There’s an old adage that it takes one to know one. Star country singer Craig Morgan has worked as a dairy manager, a Wal Mart employee, a security guard, a contractor and a member of the U.S. Army’s Airborne Divisions, which helps him know a part of the U.S. population in ways his contemporaries can’t.
Morgan’s bond with the blue-collar world has helped him climb the Billboard charts and attract thousands to his 200-plus concerts every year. His nonstop tour includes a show Friday, Dec. 3, at the Fox Theater that will certainly draw some fellow servicemen.
“A solider that was fighting in Afghanistan came up after a show and said that every time before they went on a mission they’d listen to my music,” he says from a tour stop in Wichita, Kansas. “I’m no longer that solider holding a gun but it’s important for me to maintain a relationship with them.”
Morgan’s ties to the armed services extend beyond the shows he plays at bases around the world: He’s been actively involved in raising money for the Special Operations Warrior Foundation, which earned him a USO Merit Award in 2006. Past recipients include Steven Spielberg and Bob Hope.
But Morgan hasn’t appeared on Billboard’s country charts 17 times – including six top 10 songs like “Bonfire” and “Little Bit of Life” – just because jarheads like him. On “Almost Home,” another top 10 hit from his 2003 album I Love It, which Allmusic.com gave four stars, the musician tells a Springsteen-esque tale of an encounter with a elderly homeless guy in the dead of winter. Through a symphony of acoustic guitar and meandering fiddle, the narrator begs the old man to accept his help only to be rebuffed: “Man I wish you’d just left me alone/ Cause I was almost home.”
“I just try to sing about everyday stuff, real life stuff,” Morgan says. “A lot of the stuff you don’t ever think about.”
Real life stuff also involves rays of good old-fashioned fun times. The “Redneck Yacht Club” chart topper is the perfect soundtrack for red plastic cups full of Pabst Blue Ribbon and sunburned girls in string bikinis, almost like an audio version of Girls Gone Wild Spring Break: “We’re checking out the girls on the upper deck rubbing in 15 SPF.”
It would be hard to avoid checking out Stealing Angels – who open for Morgan – if they were applying suntan lotion to anything. But Caroline Cutbirth, Jennifer Wayne and Tayla Lynn haven’t been turning heads just because they’re attractive. And it hasn’t been purely a result of their famous relation to Daniel Boone, John Wayne and Loretta Lynn. The ladies can play.
The three came together through ABC, who was trying to put together a reality television show called What’s in a Name that asked: Is talent genetic?
“They thought we were going to argue and fight and there was going to be drama,” Wayne says. “We ended up falling in love with each other.”
The Nashville trio has been turning heads with that sincere chemistry, contagious personalities and unadulterated musical talent. The Weekly caught up with Wayne on a rare day off, just before she heads back out on tour. Though she’s making her own name for herself, Wayne concedes she carries on some of her grandfather’s genetic traits.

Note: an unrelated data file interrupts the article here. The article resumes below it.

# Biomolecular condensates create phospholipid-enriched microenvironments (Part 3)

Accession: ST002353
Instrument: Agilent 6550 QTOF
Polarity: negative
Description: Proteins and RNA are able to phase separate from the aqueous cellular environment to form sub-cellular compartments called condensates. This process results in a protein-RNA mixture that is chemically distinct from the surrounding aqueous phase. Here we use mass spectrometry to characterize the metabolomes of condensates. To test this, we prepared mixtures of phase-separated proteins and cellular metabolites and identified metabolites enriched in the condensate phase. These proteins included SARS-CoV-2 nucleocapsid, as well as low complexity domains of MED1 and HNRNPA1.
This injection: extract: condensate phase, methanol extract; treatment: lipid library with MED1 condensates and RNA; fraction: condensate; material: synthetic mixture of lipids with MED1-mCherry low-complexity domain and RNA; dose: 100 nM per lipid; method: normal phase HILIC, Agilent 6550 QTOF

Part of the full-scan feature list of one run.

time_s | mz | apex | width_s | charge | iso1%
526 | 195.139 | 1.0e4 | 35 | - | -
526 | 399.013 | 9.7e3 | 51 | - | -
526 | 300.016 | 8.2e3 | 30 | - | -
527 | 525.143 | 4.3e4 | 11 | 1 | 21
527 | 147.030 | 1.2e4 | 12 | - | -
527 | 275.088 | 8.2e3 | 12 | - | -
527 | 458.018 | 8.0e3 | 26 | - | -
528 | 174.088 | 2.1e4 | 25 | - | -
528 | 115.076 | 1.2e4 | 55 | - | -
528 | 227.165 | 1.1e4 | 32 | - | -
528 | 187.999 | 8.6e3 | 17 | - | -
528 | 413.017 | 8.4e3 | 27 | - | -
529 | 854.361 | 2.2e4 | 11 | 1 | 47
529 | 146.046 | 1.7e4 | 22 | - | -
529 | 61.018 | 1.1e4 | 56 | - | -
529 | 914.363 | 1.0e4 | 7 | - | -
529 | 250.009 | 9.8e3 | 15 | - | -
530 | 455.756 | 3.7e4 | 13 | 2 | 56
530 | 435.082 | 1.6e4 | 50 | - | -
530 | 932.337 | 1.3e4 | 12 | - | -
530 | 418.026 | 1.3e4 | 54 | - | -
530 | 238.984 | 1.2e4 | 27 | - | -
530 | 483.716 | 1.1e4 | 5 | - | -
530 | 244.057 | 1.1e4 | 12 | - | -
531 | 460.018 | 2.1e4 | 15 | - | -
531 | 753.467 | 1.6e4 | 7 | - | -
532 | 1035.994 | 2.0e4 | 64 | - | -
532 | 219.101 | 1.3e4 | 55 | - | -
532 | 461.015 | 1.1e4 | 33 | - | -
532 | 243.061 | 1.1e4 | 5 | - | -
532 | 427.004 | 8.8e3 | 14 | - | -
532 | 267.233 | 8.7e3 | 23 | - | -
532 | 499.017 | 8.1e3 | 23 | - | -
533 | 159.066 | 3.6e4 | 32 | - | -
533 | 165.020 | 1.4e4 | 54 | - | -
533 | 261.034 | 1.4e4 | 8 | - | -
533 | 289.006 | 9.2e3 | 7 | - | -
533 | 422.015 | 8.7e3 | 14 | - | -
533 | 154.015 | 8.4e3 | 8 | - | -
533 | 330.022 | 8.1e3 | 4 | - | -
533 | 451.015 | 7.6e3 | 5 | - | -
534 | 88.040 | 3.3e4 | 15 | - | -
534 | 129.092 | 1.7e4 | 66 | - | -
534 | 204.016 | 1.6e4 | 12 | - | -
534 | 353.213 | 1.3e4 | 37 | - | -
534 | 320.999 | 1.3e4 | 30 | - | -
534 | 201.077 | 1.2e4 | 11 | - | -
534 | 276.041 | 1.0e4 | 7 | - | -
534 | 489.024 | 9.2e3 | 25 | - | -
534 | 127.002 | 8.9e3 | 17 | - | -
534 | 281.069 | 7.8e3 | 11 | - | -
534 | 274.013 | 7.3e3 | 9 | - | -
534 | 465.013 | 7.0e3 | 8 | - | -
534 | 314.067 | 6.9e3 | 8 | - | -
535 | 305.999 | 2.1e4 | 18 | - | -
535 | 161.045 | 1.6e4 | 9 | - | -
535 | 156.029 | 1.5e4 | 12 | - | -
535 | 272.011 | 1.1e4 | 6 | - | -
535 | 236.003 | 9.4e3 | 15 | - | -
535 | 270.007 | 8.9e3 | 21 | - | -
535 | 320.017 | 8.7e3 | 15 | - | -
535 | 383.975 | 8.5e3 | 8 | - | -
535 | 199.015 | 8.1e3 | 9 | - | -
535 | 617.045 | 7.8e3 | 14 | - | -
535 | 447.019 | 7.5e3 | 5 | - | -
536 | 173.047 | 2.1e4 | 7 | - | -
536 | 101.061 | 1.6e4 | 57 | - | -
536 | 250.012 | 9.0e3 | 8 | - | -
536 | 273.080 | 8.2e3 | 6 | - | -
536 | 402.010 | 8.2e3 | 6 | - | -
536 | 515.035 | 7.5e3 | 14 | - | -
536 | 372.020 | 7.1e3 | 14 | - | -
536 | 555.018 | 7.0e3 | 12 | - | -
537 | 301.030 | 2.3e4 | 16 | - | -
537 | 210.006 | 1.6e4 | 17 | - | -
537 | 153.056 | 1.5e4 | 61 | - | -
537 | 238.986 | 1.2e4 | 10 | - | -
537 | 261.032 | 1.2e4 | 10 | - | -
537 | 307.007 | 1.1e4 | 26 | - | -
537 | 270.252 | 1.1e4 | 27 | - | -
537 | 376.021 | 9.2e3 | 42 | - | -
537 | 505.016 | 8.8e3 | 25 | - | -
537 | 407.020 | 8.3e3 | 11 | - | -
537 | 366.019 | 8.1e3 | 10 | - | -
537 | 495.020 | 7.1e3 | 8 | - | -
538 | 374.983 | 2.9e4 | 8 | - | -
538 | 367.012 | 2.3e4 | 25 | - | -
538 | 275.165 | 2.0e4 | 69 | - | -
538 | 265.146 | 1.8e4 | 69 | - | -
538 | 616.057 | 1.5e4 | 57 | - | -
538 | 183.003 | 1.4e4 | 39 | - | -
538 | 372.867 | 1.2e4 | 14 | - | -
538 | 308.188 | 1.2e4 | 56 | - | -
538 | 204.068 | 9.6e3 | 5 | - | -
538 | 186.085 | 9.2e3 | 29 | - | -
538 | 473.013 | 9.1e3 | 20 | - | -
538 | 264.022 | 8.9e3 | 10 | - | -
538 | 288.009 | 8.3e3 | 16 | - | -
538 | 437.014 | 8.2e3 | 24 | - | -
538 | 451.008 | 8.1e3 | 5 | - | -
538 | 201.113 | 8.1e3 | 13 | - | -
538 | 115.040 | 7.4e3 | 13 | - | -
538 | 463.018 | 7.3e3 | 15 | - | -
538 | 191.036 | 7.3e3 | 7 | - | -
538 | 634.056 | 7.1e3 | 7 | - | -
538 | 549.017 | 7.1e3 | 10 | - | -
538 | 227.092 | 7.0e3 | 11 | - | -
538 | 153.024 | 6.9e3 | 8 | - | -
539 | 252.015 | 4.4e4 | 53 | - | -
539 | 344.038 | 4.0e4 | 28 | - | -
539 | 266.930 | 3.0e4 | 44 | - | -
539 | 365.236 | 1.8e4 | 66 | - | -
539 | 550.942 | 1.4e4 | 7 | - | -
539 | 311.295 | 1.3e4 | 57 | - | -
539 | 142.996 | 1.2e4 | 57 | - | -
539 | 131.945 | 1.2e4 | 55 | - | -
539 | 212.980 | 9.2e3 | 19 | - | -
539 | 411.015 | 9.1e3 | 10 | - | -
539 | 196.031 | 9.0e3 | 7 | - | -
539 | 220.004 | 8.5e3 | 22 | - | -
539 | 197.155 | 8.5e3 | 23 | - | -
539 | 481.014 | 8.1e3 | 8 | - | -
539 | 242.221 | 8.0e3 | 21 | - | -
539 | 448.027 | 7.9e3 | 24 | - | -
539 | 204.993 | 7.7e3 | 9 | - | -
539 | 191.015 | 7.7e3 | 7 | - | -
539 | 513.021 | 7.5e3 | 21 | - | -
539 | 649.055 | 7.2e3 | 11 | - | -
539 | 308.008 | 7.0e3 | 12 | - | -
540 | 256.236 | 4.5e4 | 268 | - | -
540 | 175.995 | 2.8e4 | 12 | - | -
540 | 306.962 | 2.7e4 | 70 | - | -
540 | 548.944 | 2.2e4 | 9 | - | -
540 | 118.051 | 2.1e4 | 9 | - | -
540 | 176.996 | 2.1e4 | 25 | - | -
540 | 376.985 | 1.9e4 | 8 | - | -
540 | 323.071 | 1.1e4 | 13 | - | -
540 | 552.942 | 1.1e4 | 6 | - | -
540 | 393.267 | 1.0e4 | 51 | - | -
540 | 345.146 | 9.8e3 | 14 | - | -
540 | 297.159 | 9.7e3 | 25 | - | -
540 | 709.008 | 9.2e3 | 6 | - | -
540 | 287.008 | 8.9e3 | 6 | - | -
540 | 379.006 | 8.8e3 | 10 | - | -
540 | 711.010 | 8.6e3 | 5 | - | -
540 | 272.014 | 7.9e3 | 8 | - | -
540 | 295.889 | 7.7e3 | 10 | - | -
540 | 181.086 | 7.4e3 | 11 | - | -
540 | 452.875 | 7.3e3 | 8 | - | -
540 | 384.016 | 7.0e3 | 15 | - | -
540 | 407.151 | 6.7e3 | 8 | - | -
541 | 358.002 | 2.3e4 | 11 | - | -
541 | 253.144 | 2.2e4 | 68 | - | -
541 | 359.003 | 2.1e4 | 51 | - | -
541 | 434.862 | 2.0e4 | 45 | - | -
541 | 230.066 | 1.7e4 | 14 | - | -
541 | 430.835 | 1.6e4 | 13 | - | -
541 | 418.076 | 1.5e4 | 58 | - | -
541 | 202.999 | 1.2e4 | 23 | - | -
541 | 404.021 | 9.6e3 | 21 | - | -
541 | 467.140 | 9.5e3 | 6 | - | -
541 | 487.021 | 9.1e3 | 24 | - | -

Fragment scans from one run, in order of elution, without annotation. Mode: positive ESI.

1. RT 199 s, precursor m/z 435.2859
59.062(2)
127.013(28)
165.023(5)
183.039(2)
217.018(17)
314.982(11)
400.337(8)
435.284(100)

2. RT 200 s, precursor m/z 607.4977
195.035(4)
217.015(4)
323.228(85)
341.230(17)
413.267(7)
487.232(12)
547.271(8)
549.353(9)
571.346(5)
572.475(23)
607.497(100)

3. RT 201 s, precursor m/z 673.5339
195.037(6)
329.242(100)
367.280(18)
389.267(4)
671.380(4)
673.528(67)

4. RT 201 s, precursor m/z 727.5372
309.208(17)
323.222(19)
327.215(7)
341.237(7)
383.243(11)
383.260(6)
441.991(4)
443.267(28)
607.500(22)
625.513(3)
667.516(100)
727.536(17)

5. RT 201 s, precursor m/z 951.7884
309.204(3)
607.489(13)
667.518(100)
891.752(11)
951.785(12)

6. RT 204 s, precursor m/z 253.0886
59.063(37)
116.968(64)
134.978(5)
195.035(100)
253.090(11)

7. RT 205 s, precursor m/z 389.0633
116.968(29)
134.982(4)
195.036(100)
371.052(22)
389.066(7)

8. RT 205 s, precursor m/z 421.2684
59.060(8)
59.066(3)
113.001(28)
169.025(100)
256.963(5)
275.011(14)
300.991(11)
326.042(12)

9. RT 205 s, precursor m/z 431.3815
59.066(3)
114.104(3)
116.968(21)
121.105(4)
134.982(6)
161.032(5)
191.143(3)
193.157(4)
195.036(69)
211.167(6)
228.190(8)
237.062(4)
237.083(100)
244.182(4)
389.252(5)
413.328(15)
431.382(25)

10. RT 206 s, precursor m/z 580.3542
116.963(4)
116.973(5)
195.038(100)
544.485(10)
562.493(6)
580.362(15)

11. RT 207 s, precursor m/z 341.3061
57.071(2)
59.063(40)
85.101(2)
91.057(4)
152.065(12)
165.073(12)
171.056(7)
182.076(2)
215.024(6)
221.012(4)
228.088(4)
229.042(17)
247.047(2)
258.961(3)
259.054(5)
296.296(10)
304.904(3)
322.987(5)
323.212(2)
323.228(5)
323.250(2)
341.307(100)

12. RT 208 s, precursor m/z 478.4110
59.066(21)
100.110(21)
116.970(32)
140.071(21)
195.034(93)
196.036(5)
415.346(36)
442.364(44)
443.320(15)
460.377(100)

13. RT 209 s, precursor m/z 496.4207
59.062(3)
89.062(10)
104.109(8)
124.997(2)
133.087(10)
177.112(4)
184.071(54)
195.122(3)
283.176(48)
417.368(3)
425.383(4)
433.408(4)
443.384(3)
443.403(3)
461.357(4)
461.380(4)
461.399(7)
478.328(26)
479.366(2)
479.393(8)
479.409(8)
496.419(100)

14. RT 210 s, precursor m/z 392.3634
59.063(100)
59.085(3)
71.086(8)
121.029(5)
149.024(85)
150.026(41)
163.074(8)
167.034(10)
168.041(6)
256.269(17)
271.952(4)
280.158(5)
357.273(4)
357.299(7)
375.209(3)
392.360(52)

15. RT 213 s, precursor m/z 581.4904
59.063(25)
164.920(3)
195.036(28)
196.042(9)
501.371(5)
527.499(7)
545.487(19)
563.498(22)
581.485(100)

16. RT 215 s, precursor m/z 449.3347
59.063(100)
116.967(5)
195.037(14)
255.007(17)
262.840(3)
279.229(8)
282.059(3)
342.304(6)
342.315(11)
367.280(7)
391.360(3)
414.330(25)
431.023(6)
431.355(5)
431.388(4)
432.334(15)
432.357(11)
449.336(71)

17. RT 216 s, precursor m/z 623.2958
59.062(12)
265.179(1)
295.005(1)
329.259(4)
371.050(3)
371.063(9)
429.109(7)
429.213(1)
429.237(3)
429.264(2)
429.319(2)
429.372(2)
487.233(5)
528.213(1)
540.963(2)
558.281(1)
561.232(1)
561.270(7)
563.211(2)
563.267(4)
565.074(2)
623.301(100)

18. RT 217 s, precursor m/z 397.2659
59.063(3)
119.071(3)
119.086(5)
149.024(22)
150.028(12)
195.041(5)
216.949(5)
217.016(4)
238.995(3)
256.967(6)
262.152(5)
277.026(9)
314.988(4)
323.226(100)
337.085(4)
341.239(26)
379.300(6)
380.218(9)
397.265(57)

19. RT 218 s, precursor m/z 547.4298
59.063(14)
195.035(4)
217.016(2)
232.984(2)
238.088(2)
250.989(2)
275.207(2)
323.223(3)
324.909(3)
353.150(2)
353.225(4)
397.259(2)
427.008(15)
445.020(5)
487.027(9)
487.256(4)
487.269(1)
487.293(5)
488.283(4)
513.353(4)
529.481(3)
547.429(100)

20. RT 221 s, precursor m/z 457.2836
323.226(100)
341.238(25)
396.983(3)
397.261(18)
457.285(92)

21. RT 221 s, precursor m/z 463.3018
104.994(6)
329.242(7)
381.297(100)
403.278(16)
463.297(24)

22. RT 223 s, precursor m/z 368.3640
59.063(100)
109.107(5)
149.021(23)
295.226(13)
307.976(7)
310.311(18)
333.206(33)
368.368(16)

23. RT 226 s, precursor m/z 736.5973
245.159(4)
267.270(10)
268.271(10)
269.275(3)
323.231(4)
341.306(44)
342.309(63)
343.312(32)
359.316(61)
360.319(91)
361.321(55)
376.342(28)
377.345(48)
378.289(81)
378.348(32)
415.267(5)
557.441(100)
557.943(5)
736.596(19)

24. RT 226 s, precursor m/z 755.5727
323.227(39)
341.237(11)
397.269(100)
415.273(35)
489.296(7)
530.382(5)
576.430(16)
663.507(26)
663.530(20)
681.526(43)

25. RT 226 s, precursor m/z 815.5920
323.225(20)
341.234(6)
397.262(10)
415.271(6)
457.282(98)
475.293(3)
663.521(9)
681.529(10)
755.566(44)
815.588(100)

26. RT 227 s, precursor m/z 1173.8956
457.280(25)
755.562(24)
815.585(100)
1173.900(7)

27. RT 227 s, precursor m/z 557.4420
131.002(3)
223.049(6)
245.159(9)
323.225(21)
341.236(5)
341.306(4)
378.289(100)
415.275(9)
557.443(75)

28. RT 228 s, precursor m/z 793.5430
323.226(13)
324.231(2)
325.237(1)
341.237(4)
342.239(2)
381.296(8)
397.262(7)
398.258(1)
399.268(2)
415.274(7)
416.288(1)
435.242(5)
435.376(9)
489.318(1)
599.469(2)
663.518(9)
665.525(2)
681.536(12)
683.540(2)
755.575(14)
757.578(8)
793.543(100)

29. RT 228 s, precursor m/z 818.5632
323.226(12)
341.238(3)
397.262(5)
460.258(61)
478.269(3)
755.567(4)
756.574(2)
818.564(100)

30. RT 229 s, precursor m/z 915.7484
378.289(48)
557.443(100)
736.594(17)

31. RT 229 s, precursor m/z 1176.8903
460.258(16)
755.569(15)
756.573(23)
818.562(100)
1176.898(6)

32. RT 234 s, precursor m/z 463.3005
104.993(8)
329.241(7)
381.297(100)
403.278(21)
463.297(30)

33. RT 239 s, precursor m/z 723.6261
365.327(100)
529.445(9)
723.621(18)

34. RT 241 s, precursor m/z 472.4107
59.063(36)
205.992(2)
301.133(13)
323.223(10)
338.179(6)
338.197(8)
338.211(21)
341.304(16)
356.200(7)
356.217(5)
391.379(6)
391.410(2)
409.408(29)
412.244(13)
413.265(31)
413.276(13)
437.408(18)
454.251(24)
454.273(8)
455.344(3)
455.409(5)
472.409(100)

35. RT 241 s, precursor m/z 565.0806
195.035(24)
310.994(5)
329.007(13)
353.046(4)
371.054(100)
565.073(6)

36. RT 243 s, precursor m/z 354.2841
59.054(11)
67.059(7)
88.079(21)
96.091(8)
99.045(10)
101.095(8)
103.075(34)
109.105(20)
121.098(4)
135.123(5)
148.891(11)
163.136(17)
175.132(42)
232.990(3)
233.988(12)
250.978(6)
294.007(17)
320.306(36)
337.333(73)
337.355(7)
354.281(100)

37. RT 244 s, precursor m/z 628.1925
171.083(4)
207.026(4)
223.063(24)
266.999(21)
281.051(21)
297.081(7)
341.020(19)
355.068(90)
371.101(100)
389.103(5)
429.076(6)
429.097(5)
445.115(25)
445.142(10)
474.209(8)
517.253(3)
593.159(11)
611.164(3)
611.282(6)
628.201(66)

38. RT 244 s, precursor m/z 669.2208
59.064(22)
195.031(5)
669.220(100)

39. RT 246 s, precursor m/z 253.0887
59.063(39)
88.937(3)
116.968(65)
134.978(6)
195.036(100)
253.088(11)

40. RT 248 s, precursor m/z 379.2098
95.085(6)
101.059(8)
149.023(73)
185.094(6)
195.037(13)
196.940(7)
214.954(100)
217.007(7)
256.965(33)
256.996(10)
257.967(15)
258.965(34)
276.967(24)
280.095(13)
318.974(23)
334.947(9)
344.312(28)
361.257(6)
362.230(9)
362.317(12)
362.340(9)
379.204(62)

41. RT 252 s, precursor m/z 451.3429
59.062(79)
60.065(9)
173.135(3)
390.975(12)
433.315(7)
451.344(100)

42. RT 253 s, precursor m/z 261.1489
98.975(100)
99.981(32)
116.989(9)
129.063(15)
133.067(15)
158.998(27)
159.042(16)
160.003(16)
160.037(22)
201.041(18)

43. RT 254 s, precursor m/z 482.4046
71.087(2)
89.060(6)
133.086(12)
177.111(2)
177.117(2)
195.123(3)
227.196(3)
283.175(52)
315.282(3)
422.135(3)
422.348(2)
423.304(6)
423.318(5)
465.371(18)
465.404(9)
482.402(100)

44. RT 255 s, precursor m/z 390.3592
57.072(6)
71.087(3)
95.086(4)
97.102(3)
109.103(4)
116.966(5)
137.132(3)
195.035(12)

“[John Wayne] was a really gracious man and I’m a really sweet person, so maybe I get that from him,” she says.
The Stealing Angels been busy making their own creative mark: In addition to a heavy touring schedule, they recently finished recording their debut LP with sought-after producer Paul Worley (Dixie Chicks, Lady Antebellum), set to be released in early 2011.
“Getting to work with him was a dream come true,” Wayne says.
Stealing Angels knew they wanted the Nashville-based producer from the get go, but it took two years to nab him.
“He kept saying he’d work with us but he never pulled the trigger,” Wayne says. “One day, we went in and played for him and he was like, ‘Oh my gosh, we’re going to record tomorrow.’”
The result is what the ladies expected: A blending of three different sounding voices into a single dynamic entity.
“Our sounds are so different,” Wayne says. “Tayla is a little more edgy and left of center, Caroline has this big pop beautiful voice and I have an old school bluegrassy voice. [Worley] combined all of our sounds. It was really magical.”
Worley’s method: getting the girls to sing with emotion without worrying about crispness or technique. The sentiment of the songs took center stage.
“I think that’s what’s important and that’s what comes across on the songs,” Wayne says.
At times that organic approach takes the trio into territory better suited to adolescent punk groups. The first single from their album, the light-hearted poppy “He Better Be Dead,” is a display of punchy lyrics capturing the early-stage apprehensions of Lynn’s now fulltime boyfriend.
“They had made it official and [Lynn] put it on Facebook so it was a big deal,” Wayne says. “We were getting ready to play Madison Square Garden and she texted him at the airport and… nothing.”
The band was in New York and as the hours elapsed Lynn didn’t hear a word from her significant other.
“Lynn said the redneck in her kept saying ‘You better be dead,’” Wayne says. “We just started writing it and it became a funny tongue-in-cheek song.”
Word is the dude was just hung over, but now he makes sure to call Lynn back immediately when she’s on the road.